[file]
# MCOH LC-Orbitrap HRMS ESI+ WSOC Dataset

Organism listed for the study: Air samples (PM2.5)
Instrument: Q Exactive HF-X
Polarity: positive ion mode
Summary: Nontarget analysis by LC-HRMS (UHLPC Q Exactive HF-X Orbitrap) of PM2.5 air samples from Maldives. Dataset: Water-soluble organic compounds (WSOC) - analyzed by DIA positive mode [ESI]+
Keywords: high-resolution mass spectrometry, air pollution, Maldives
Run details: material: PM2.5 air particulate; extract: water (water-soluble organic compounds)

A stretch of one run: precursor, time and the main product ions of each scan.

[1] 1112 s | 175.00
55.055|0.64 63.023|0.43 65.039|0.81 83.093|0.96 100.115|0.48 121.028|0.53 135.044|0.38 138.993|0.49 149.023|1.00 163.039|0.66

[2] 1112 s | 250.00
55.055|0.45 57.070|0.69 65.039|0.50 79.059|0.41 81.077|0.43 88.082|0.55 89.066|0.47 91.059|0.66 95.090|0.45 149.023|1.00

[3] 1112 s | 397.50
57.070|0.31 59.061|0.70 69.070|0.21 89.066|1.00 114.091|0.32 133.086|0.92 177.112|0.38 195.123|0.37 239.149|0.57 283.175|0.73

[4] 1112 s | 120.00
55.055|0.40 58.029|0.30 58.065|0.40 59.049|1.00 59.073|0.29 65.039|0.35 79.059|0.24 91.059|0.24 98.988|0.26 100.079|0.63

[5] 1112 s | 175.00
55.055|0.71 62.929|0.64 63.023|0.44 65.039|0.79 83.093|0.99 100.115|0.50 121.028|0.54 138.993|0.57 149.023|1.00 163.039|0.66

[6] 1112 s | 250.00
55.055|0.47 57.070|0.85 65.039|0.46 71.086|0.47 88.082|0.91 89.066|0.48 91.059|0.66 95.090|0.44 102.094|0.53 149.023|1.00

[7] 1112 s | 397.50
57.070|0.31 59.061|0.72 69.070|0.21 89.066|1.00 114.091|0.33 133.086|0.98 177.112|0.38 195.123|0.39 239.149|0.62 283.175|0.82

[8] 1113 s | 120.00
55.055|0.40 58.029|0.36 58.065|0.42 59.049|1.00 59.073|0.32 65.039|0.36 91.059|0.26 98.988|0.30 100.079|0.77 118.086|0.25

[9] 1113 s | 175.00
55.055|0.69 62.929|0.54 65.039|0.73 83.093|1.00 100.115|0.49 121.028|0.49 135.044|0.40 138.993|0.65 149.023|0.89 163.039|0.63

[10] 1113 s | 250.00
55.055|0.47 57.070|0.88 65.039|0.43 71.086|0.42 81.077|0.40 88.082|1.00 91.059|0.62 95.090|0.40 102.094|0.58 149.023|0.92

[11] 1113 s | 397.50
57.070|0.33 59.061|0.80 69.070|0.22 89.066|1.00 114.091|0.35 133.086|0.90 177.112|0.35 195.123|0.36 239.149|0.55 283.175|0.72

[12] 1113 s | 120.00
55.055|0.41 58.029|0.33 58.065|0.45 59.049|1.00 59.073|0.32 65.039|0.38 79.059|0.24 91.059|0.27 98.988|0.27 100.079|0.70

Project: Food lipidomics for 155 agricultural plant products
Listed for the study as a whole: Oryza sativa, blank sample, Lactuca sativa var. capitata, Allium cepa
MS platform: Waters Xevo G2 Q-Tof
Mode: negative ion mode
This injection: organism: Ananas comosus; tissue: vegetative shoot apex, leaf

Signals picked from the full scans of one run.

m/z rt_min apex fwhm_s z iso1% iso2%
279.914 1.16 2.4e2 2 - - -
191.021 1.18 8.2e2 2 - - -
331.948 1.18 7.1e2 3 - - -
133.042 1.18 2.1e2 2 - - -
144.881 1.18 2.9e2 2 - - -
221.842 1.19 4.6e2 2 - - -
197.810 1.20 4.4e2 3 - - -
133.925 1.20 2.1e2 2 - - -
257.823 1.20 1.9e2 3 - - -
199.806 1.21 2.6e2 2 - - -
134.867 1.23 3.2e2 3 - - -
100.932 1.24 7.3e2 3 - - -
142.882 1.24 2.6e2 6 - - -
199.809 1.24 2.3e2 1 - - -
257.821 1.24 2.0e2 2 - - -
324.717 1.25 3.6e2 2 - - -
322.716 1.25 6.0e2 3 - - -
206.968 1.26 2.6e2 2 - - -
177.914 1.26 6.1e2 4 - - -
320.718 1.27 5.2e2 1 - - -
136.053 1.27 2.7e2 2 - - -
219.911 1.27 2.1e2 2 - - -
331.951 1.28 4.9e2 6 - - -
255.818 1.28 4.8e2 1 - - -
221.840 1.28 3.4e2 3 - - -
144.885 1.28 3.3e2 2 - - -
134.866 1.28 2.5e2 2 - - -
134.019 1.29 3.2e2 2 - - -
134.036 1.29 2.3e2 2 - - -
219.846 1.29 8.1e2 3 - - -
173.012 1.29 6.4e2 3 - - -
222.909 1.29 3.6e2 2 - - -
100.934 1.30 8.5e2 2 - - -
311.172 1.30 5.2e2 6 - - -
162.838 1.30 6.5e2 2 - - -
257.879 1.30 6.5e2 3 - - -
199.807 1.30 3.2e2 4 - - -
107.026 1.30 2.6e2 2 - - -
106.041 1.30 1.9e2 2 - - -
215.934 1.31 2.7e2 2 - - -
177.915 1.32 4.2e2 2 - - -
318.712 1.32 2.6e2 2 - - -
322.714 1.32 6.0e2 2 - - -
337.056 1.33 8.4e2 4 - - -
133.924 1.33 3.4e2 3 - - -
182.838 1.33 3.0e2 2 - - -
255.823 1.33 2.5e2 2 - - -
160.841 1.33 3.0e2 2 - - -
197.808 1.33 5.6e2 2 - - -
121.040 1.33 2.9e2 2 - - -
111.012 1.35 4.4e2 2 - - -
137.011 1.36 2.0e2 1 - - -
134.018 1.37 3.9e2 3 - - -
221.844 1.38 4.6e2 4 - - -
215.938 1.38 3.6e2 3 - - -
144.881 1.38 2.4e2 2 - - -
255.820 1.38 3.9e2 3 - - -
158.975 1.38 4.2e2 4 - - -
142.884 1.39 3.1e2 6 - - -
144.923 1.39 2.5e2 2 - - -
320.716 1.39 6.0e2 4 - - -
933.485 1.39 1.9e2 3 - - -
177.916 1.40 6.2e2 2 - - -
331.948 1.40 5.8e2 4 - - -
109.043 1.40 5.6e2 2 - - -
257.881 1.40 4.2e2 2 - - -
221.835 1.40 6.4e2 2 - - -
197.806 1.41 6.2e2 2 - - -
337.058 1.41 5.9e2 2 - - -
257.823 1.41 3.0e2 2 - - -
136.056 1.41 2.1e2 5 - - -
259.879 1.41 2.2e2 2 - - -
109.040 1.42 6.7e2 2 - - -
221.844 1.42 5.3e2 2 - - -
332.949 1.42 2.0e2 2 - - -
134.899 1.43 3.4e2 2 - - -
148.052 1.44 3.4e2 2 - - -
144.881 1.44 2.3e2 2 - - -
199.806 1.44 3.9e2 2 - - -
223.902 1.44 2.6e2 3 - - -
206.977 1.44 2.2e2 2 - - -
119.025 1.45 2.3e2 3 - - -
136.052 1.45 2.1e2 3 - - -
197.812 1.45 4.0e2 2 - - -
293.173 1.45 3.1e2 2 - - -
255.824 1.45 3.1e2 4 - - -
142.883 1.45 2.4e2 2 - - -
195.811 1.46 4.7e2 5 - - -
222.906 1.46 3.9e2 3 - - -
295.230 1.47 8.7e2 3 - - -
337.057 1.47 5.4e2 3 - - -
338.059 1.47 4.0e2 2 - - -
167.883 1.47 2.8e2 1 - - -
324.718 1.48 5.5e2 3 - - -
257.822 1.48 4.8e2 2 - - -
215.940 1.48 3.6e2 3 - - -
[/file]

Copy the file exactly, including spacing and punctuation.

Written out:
# MCOH LC-Orbitrap HRMS ESI+ WSOC Dataset

Organism listed for the study: Air samples (PM2.5)
Instrument: Q Exactive HF-X
Polarity: positive ion mode
Summary: Nontarget analysis by LC-HRMS (UHLPC Q Exactive HF-X Orbitrap) of PM2.5 air samples from Maldives. Dataset: Water-soluble organic compounds (WSOC) - analyzed by DIA positive mode [ESI]+
Keywords: high-resolution mass spectrometry, air pollution, Maldives
Run details: material: PM2.5 air particulate; extract: water (water-soluble organic compounds)

A stretch of one run: precursor, time and the main product ions of each scan.

[1] 1112 s | 175.00
55.055|0.64 63.023|0.43 65.039|0.81 83.093|0.96 100.115|0.48 121.028|0.53 135.044|0.38 138.993|0.49 149.023|1.00 163.039|0.66

[2] 1112 s | 250.00
55.055|0.45 57.070|0.69 65.039|0.50 79.059|0.41 81.077|0.43 88.082|0.55 89.066|0.47 91.059|0.66 95.090|0.45 149.023|1.00

[3] 1112 s | 397.50
57.070|0.31 59.061|0.70 69.070|0.21 89.066|1.00 114.091|0.32 133.086|0.92 177.112|0.38 195.123|0.37 239.149|0.57 283.175|0.73

[4] 1112 s | 120.00
55.055|0.40 58.029|0.30 58.065|0.40 59.049|1.00 59.073|0.29 65.039|0.35 79.059|0.24 91.059|0.24 98.988|0.26 100.079|0.63

[5] 1112 s | 175.00
55.055|0.71 62.929|0.64 63.023|0.44 65.039|0.79 83.093|0.99 100.115|0.50 121.028|0.54 138.993|0.57 149.023|1.00 163.039|0.66

[6] 1112 s | 250.00
55.055|0.47 57.070|0.85 65.039|0.46 71.086|0.47 88.082|0.91 89.066|0.48 91.059|0.66 95.090|0.44 102.094|0.53 149.023|1.00

[7] 1112 s | 397.50
57.070|0.31 59.061|0.72 69.070|0.21 89.066|1.00 114.091|0.33 133.086|0.98 177.112|0.38 195.123|0.39 239.149|0.62 283.175|0.82

[8] 1113 s | 120.00
55.055|0.40 58.029|0.36 58.065|0.42 59.049|1.00 59.073|0.32 65.039|0.36 91.059|0.26 98.988|0.30 100.079|0.77 118.086|0.25

[9] 1113 s | 175.00
55.055|0.69 62.929|0.54 65.039|0.73 83.093|1.00 100.115|0.49 121.028|0.49 135.044|0.40 138.993|0.65 149.023|0.89 163.039|0.63

[10] 1113 s | 250.00
55.055|0.47 57.070|0.88 65.039|0.43 71.086|0.42 81.077|0.40 88.082|1.00 91.059|0.62 95.090|0.40 102.094|0.58 149.023|0.92

[11] 1113 s | 397.50
57.070|0.33 59.061|0.80 69.070|0.22 89.066|1.00 114.091|0.35 133.086|0.90 177.112|0.35 195.123|0.36 239.149|0.55 283.175|0.72

[12] 1113 s | 120.00
55.055|0.41 58.029|0.33 58.065|0.45 59.049|1.00 59.073|0.32 65.039|0.38 79.059|0.24 91.059|0.27 98.988|0.27 100.079|0.70

Project: Food lipidomics for 155 agricultural plant products
Listed for the study as a whole: Oryza sativa, blank sample, Lactuca sativa var. capitata, Allium cepa
MS platform: Waters Xevo G2 Q-Tof
Mode: negative ion mode
This injection: organism: Ananas comosus; tissue: vegetative shoot apex, leaf

Signals picked from the full scans of one run.

m/z rt_min apex fwhm_s z iso1% iso2%
279.914 1.16 2.4e2 2 - - -
191.021 1.18 8.2e2 2 - - -
331.948 1.18 7.1e2 3 - - -
133.042 1.18 2.1e2 2 - - -
144.881 1.18 2.9e2 2 - - -
221.842 1.19 4.6e2 2 - - -
197.810 1.20 4.4e2 3 - - -
133.925 1.20 2.1e2 2 - - -
257.823 1.20 1.9e2 3 - - -
199.806 1.21 2.6e2 2 - - -
134.867 1.23 3.2e2 3 - - -
100.932 1.24 7.3e2 3 - - -
142.882 1.24 2.6e2 6 - - -
199.809 1.24 2.3e2 1 - - -
257.821 1.24 2.0e2 2 - - -
324.717 1.25 3.6e2 2 - - -
322.716 1.25 6.0e2 3 - - -
206.968 1.26 2.6e2 2 - - -
177.914 1.26 6.1e2 4 - - -
320.718 1.27 5.2e2 1 - - -
136.053 1.27 2.7e2 2 - - -
219.911 1.27 2.1e2 2 - - -
331.951 1.28 4.9e2 6 - - -
255.818 1.28 4.8e2 1 - - -
221.840 1.28 3.4e2 3 - - -
144.885 1.28 3.3e2 2 - - -
134.866 1.28 2.5e2 2 - - -
134.019 1.29 3.2e2 2 - - -
134.036 1.29 2.3e2 2 - - -
219.846 1.29 8.1e2 3 - - -
173.012 1.29 6.4e2 3 - - -
222.909 1.29 3.6e2 2 - - -
100.934 1.30 8.5e2 2 - - -
311.172 1.30 5.2e2 6 - - -
162.838 1.30 6.5e2 2 - - -
257.879 1.30 6.5e2 3 - - -
199.807 1.30 3.2e2 4 - - -
107.026 1.30 2.6e2 2 - - -
106.041 1.30 1.9e2 2 - - -
215.934 1.31 2.7e2 2 - - -
177.915 1.32 4.2e2 2 - - -
318.712 1.32 2.6e2 2 - - -
322.714 1.32 6.0e2 2 - - -
337.056 1.33 8.4e2 4 - - -
133.924 1.33 3.4e2 3 - - -
182.838 1.33 3.0e2 2 - - -
255.823 1.33 2.5e2 2 - - -
160.841 1.33 3.0e2 2 - - -
197.808 1.33 5.6e2 2 - - -
121.040 1.33 2.9e2 2 - - -
111.012 1.35 4.4e2 2 - - -
137.011 1.36 2.0e2 1 - - -
134.018 1.37 3.9e2 3 - - -
221.844 1.38 4.6e2 4 - - -
215.938 1.38 3.6e2 3 - - -
144.881 1.38 2.4e2 2 - - -
255.820 1.38 3.9e2 3 - - -
158.975 1.38 4.2e2 4 - - -
142.884 1.39 3.1e2 6 - - -
144.923 1.39 2.5e2 2 - - -
320.716 1.39 6.0e2 4 - - -
933.485 1.39 1.9e2 3 - - -
177.916 1.40 6.2e2 2 - - -
331.948 1.40 5.8e2 4 - - -
109.043 1.40 5.6e2 2 - - -
257.881 1.40 4.2e2 2 - - -
221.835 1.40 6.4e2 2 - - -
197.806 1.41 6.2e2 2 - - -
337.058 1.41 5.9e2 2 - - -
257.823 1.41 3.0e2 2 - - -
136.056 1.41 2.1e2 5 - - -
259.879 1.41 2.2e2 2 - - -
109.040 1.42 6.7e2 2 - - -
221.844 1.42 5.3e2 2 - - -
332.949 1.42 2.0e2 2 - - -
134.899 1.43 3.4e2 2 - - -
148.052 1.44 3.4e2 2 - - -
144.881 1.44 2.3e2 2 - - -
199.806 1.44 3.9e2 2 - - -
223.902 1.44 2.6e2 3 - - -
206.977 1.44 2.2e2 2 - - -
119.025 1.45 2.3e2 3 - - -
136.052 1.45 2.1e2 3 - - -
197.812 1.45 4.0e2 2 - - -
293.173 1.45 3.1e2 2 - - -
255.824 1.45 3.1e2 4 - - -
142.883 1.45 2.4e2 2 - - -
195.811 1.46 4.7e2 5 - - -
222.906 1.46 3.9e2 3 - - -
295.230 1.47 8.7e2 3 - - -
337.057 1.47 5.4e2 3 - - -
338.059 1.47 4.0e2 2 - - -
167.883 1.47 2.8e2 1 - - -
324.718 1.48 5.5e2 3 - - -
257.822 1.48 4.8e2 2 - - -
215.940 1.48 3.6e2 3 - - -